It was lunchtime on an ordinary Saturday, I ordered the salad I always did, to-go, to eat in bed with the man I loved. We drove home, him sitting willingly in the passenger seat to cater my need for control. One hand was placed haphazardly on the wheel, the other trying to sip at the three parts lemonade, one part water in my cup—and then it broke, my straw broke. I laughed and joked at the straw’s expense, the one that no longer allowed me to sip back the sour taste of pink lemonade. And then, without a second thought, he smiled, pulled the mutilated straw from my drink, and put his flawless one in its place. At a red light I caught a glimpse of him trying to arrange the straw, the one I had broken, in a way that he could still sip at his overly-caffeinated beverage. But his face was not one that regretted his sacrifice, nor one that resented me for it, it was one of love. Pure and defect-less, much like the straw he had given me instinctually. Not because he had to, but because his love had stirred a want to.
The moment I felt most deeply loved was not in the passionate throws of sex. Nor was it over a candlelight dinner, or in a goodnight kiss. This moment was not one of grandeur gesture, not a story to memorialize, but a blimp in time easily forgettable. It was a memory centered around a straw. And not despite, but because of its unglamorous nature, I adore these few seconds of my life.
To be in love has always been something that connoted a seeking of personal gain. “I love the way you make me feel.” “I love the things you buy for me.” “I love the things you do for me.” “I am in love with the way you change my life, boost my ego, and give me the security I crave.” But on the contrary, to seek understanding of, to seek knowing, appeared to be the most selfless thing in the universe. To have someone out there, studying me under a seemingly microscopic lens, was an extraordinary gift. Arguably, the greatest gift I could ever ask for.
I love the very notion of someone remembering to take the onions off of my number-three meal, calling me to check if I turned in my assignment that was due that morning, and leaving the side of the bed closest to the door open for me. The concept of innumerable days bringing together unlikely minds, was one I thought of often. To be quite blunt, I was obsessed with this idea. To operate as in a unit, a friendship, a relationship, a companionship, was in my mind, the greatest blessing I could ever receive.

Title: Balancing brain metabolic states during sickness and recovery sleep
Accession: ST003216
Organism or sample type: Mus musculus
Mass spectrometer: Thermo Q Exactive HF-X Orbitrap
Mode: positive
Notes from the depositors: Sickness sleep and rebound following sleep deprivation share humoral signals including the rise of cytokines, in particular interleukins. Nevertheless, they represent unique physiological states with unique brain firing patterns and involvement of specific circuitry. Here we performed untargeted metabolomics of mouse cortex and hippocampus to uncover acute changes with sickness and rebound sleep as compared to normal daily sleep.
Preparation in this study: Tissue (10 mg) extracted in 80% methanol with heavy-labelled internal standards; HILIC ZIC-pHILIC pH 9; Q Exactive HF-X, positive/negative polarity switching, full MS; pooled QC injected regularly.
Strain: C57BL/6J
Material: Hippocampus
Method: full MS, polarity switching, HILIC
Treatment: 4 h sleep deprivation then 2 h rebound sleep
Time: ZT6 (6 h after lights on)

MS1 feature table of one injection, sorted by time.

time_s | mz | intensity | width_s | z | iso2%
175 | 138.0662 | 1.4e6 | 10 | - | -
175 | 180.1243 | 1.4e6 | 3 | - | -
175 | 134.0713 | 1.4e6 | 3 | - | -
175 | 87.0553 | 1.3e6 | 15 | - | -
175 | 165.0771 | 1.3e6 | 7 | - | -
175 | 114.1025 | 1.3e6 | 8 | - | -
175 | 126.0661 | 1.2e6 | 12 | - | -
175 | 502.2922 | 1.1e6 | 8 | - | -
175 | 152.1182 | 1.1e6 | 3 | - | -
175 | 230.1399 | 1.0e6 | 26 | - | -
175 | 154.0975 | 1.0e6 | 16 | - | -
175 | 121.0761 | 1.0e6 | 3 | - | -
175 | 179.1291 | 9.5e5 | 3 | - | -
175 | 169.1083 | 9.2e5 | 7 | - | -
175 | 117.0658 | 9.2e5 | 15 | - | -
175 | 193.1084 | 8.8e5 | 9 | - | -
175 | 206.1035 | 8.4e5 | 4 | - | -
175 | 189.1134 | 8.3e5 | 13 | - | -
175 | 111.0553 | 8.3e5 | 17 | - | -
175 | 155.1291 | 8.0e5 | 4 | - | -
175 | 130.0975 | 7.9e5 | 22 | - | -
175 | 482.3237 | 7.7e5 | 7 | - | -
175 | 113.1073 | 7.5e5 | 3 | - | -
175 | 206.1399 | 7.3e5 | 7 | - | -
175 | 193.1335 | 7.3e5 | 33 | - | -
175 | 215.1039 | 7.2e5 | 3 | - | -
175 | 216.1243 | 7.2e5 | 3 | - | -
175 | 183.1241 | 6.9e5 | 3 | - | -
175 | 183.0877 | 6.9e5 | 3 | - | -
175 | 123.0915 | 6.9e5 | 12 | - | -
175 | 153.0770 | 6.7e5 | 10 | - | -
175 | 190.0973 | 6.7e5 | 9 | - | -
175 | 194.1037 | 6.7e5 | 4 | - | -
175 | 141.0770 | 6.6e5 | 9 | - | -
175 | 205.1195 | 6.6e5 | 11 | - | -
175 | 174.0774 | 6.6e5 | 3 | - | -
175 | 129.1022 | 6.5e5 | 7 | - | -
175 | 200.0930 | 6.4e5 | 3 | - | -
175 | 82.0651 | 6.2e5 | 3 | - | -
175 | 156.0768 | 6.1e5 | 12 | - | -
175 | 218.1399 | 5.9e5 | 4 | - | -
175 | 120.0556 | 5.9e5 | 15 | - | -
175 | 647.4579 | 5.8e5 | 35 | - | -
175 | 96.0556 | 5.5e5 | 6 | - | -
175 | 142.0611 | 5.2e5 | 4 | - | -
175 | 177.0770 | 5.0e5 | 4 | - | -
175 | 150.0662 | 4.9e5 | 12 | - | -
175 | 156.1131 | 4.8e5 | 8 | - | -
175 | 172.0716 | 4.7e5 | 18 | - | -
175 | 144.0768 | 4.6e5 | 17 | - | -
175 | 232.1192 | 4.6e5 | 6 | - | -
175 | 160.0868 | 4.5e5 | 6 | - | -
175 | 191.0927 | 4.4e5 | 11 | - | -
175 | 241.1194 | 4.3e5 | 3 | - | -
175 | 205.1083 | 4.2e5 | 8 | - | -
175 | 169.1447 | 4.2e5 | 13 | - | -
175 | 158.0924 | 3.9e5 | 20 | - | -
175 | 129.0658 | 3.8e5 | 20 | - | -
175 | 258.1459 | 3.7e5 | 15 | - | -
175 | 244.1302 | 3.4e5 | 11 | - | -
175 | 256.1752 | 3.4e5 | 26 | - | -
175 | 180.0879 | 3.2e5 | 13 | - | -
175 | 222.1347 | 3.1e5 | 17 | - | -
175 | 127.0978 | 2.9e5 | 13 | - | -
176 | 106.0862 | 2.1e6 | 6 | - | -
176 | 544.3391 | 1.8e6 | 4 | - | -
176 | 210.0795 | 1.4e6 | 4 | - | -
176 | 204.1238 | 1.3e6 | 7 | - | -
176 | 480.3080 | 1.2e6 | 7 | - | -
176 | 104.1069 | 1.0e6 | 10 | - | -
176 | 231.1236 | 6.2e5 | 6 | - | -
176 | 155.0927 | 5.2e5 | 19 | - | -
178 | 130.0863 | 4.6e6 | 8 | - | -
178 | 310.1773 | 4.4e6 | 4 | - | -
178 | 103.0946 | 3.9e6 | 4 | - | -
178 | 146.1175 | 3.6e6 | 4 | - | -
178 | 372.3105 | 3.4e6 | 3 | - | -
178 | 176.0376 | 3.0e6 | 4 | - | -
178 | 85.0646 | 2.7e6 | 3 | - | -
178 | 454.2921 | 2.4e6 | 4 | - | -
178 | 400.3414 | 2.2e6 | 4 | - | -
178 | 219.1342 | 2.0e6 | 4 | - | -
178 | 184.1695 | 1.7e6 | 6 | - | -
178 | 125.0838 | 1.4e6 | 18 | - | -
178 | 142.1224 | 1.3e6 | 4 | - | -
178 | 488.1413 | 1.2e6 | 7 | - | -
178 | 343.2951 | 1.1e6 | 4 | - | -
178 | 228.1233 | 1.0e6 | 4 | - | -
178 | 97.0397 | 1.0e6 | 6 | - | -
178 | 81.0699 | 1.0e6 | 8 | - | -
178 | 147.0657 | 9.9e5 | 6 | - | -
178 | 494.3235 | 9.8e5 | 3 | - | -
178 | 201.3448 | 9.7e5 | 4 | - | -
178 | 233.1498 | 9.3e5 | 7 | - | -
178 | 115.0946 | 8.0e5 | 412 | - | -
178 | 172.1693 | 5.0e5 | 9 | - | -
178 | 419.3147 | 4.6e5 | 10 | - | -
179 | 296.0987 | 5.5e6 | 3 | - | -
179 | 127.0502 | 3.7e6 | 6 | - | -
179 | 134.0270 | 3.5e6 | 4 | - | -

I adore the ordinary, everyday moments of monogamy. The moments of grocery shopping, and helping them test drive cars, reminding them of their doctors appointments, and printing off the resume they forgot to, taking care of them when they’re sick, and reminding them that they, in fact, did not like the cherry flavor the last time they tried it. I have daydreamed of partnership and friendship, far more than I ever have of passion, lust, or beds covered in rose petals.
Saying this is not for the sake of painting myself as the stand-alone, low-maintenance woman. Sure, I appreciate the dinners, the flowers, the opened doors. But, nothing is more exciting than the mere proposition that someday I might be able to spend a lifetime with a partner who will bring home the right kind of hummus, quote the obscure television shows we watch together, and spend his Friday nights laughing together in the middle of a crowded dinner party, at a joke no one else could ever understand.
In my mind, love will never be about the grand gestures. And if I am wrong, and love was actually intended to be about the bouquets of flowers, and the romantic poetry of the world, I have a sneaky suspicion we’ll all be waking up, and falling out of love at alarming rates. To me, love is the rotisserie chicken I buy on Tuesday to eat with the man, who will automatically flip to channel four because he knows my favorite TV show is on. These are not low standards. This isn’t settling for less. This is loving the simple things, just as we all should.